From the first floor a series of white metal boxes face the central nave, with glass on the shorter sides, suspended rooms that are set into an free plan and contribute to bring an effective volumetric rhythm to the overall space. The last zone of Station F, located in the part behind the main entrance and separated from the Create zone by means of a second glazed public passageway, contains a restaurant open to the neighborhood seven days a week and has trees that make it into a sort of ‘winter garden’ directly connected to the urban greenery of the surroundings.
For the lighting of what Jean-Michel Wilmotte has defined as a ‘digital nursery’ the Platea Pro spotlight has been specifically designed with iGuzzini Illuminazione, a high-power fixture with an essential design that fits perfectly into the lightness of the concrete roof vaults.
Alongside the creation of the Station F campus, at nearby Ivry-sur-Seine an experiment in co-housing has been added as a strategic factor of completion. Three dark towers clad in materials by Casalgrande Padana, conceived as a gathering place also to experience in a temporary, innovative way, now constitute the largest co-housing space in Europe. The Flatmates complex offered to the young businessmen working at the campus is the sum of three towers, from 12 to 18 stories in height (with a circular panoramic skyroom), for an overall area of 12,000 square meters.
The towers are placed around a shared green courtyard, following the alignments of the streets to create two new architectural fronts that stand out recognizably to form a new urban corner. With respect to the traditional and innovative formulas of co-housing, the one proposed by Flatmates stands out not only for the variety of the sizing of the lodgings, but also for their flexibility of use: temporary, with weekly, monthly or annual rentals.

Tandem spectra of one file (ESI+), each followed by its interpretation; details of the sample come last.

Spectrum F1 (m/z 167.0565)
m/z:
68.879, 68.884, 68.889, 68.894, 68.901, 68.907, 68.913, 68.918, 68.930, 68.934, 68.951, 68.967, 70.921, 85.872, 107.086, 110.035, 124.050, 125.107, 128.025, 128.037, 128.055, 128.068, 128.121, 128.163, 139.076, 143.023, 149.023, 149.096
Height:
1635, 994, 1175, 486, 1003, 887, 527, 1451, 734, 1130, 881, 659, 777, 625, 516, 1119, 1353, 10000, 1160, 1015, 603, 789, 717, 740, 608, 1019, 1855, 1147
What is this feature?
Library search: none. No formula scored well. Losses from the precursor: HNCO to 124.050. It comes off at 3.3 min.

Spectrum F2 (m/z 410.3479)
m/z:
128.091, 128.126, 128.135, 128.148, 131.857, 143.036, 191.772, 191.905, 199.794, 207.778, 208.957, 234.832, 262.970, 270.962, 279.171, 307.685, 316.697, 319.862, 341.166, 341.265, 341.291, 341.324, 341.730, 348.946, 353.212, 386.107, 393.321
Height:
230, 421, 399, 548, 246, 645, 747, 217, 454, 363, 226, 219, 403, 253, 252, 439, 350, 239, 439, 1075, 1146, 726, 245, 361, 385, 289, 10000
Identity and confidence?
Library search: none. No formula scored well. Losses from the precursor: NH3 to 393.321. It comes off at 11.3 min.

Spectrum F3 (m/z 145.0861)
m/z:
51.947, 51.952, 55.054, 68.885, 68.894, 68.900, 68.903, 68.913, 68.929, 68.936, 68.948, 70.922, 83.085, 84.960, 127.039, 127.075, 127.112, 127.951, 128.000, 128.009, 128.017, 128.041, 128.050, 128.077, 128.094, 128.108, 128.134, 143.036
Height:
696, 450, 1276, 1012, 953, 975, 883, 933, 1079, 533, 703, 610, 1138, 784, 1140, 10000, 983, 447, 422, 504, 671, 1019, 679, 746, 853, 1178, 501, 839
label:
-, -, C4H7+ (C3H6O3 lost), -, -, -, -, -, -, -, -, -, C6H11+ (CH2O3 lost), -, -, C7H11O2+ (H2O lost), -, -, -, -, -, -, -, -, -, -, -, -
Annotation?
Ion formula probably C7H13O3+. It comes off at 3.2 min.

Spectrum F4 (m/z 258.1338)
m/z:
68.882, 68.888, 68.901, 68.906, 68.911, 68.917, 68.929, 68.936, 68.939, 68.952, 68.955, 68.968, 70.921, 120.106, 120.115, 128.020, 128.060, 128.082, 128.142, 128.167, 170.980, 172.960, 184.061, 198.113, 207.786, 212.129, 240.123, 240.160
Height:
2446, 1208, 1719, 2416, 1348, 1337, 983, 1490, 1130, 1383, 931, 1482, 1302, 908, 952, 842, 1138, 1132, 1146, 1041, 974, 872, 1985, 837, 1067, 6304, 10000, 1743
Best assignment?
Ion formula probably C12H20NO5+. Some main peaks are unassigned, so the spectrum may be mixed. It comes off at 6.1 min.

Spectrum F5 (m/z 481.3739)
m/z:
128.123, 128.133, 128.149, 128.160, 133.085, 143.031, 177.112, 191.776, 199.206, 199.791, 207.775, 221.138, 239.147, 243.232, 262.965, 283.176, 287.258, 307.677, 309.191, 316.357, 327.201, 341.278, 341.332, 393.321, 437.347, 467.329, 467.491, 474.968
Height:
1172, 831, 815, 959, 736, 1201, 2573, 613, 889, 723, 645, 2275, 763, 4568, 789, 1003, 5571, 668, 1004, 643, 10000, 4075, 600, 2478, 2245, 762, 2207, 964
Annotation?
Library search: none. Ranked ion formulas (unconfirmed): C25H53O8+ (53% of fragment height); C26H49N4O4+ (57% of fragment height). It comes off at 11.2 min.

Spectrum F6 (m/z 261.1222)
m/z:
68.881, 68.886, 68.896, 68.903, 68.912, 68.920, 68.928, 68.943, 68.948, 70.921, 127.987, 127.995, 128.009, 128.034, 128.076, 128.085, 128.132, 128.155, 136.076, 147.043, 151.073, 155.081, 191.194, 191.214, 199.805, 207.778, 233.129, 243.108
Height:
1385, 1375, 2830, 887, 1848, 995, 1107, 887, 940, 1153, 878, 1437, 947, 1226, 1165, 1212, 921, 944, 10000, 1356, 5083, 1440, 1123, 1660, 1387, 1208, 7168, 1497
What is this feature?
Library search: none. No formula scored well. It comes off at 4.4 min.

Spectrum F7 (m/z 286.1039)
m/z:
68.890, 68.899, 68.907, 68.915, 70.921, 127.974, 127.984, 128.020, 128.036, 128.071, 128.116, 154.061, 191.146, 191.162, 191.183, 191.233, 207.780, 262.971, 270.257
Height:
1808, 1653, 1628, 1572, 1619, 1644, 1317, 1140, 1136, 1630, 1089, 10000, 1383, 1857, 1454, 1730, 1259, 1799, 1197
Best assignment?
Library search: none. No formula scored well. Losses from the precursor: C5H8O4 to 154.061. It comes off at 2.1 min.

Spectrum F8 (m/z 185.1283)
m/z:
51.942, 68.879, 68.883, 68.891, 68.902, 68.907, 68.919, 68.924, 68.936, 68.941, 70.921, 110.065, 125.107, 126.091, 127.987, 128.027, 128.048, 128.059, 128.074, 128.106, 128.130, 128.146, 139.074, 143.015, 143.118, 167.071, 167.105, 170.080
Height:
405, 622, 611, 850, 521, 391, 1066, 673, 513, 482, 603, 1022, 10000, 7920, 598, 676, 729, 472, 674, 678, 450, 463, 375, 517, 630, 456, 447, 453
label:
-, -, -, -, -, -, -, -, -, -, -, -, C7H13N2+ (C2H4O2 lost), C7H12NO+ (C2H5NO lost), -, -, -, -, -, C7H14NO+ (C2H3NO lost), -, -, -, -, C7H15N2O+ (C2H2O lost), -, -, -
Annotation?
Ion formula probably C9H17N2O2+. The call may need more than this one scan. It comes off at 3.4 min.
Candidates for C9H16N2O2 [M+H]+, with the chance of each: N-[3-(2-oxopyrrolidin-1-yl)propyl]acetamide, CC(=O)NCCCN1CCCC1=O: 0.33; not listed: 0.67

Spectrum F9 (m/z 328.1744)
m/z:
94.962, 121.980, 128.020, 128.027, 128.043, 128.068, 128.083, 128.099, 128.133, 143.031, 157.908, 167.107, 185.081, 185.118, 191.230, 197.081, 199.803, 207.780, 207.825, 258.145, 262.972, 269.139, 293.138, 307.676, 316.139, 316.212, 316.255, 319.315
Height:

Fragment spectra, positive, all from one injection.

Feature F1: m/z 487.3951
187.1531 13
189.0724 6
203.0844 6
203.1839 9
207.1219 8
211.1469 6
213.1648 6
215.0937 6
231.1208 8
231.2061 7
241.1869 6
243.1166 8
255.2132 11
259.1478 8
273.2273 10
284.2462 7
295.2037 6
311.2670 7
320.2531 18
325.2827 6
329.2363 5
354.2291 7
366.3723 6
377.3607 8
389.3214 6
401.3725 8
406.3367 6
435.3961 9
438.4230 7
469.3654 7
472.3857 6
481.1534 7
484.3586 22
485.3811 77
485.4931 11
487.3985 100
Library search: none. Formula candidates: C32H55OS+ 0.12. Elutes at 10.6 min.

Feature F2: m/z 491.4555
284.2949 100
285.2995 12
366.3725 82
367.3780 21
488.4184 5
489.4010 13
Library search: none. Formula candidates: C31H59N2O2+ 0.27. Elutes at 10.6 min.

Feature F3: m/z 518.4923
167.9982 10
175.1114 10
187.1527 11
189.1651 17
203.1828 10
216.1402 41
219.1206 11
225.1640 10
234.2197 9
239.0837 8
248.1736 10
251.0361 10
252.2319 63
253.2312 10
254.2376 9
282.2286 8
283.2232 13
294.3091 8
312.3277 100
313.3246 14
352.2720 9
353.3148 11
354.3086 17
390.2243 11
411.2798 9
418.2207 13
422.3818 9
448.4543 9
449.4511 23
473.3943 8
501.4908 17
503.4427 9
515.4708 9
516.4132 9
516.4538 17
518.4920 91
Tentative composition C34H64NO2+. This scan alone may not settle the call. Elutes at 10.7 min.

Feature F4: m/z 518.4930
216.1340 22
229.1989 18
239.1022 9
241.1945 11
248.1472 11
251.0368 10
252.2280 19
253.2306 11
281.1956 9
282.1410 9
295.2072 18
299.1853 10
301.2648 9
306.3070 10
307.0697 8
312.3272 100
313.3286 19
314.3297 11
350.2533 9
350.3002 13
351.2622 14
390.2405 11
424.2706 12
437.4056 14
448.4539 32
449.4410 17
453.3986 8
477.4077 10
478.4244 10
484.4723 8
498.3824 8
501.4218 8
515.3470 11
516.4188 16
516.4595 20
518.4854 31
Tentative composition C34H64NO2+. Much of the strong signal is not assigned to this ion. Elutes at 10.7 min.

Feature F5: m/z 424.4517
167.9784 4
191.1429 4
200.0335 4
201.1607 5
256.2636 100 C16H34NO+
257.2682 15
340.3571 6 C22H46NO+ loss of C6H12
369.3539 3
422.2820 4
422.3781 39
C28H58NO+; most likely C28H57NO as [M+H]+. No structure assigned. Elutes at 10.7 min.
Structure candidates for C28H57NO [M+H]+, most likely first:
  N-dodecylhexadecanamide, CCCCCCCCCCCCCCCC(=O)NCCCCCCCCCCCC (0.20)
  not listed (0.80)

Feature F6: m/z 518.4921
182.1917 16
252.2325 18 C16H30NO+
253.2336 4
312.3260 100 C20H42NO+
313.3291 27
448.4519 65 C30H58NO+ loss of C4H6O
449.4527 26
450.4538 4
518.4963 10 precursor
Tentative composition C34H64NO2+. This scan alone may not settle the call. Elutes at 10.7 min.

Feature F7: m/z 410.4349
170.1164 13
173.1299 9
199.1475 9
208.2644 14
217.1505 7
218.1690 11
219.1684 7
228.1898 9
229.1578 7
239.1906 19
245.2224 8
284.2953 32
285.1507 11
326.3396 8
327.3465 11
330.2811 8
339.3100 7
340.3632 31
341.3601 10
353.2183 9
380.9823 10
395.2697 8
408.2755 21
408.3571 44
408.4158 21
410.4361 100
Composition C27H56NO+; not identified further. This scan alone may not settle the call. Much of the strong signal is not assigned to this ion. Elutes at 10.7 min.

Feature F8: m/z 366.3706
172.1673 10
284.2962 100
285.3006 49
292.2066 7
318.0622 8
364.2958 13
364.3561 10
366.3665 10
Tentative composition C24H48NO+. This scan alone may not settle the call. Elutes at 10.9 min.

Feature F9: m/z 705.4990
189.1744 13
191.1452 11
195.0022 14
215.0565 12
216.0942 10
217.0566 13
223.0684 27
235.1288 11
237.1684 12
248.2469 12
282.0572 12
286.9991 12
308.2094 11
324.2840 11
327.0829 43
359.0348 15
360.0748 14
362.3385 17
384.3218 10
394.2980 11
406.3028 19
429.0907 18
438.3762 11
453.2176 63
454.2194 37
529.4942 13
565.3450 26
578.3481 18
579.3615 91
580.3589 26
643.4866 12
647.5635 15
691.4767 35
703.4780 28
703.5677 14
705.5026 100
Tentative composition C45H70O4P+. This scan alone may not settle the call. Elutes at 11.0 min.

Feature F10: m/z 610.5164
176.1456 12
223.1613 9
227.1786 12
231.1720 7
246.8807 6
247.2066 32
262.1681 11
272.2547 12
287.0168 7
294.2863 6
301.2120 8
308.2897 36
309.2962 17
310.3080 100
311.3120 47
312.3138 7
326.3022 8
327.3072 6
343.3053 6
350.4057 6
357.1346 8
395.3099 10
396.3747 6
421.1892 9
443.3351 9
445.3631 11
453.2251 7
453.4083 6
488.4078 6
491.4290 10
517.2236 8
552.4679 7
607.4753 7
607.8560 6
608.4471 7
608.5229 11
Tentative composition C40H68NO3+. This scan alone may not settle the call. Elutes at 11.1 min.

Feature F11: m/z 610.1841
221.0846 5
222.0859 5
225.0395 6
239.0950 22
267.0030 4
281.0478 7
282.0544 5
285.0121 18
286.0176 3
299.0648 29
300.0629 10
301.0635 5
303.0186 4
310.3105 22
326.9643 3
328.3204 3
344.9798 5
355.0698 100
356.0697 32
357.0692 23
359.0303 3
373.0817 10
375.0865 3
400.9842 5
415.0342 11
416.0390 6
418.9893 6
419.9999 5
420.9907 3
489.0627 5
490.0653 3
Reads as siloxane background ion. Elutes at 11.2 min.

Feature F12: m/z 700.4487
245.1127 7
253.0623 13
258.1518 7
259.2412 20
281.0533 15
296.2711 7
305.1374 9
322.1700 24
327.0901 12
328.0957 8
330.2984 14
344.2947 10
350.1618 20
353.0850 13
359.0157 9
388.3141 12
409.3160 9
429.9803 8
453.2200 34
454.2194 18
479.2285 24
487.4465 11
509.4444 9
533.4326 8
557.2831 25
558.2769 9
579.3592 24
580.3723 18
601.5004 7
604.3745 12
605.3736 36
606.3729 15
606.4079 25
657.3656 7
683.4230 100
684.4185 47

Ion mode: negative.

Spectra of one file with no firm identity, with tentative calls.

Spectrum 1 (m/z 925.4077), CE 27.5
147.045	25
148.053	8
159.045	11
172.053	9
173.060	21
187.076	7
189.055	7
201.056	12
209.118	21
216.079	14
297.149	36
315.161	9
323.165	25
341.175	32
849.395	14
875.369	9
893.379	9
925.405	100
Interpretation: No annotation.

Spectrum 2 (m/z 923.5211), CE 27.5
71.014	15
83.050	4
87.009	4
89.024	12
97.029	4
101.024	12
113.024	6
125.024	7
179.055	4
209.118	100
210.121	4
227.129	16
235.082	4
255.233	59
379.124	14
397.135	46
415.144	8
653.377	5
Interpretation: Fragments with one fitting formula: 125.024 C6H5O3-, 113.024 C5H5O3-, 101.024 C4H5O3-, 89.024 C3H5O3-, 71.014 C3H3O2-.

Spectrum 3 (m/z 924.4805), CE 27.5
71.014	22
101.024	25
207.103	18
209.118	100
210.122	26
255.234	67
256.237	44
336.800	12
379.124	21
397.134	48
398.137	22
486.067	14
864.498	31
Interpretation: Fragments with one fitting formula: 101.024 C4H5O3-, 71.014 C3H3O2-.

The 600 tenants stay in 100 apartments, for subdivision according to specific necessities, with a large common area that incorporates living and dining functions with a kitchen in a single space. The ‘core’ of the house crosses the whole building with double openings on opposite sides, or is positioned at the corner, always facing outward with a balcony. Around the shared space, the nerve center of each unit, the single or connected bedrooms are served by communal or private bathrooms. The various services offered to the community of users and included in the rent include a spa, a gym, a space for events like yoga lessons or cooking courses, a basement for parking and the skyroom on the roof, a restaurant-cafe and a laundry facility.
In Europe’s largest co-housing complex, the typological arrangement directly rejects the traditional hotel-like positioning of rooms in a row along a central corridor, instead presenting an open, luminous image that more closely resembles a sequence of large flexible apartments than a temporary residence. The ‘hybrid’ choice, envisioned primarily for young entrepreneurs staying for several months at a time, can be seen as a forerunner of new housing modes in the contemporary city, due to the flexibility of spaces to be subdivided or recombined in larger modules.
Project by Wilmotte & Associés Architectes - Photos Patrick Tourneboeuf, Didier Boy de la Tour,
Jérôme Galland /courtesy Wilmotte & Associés Studio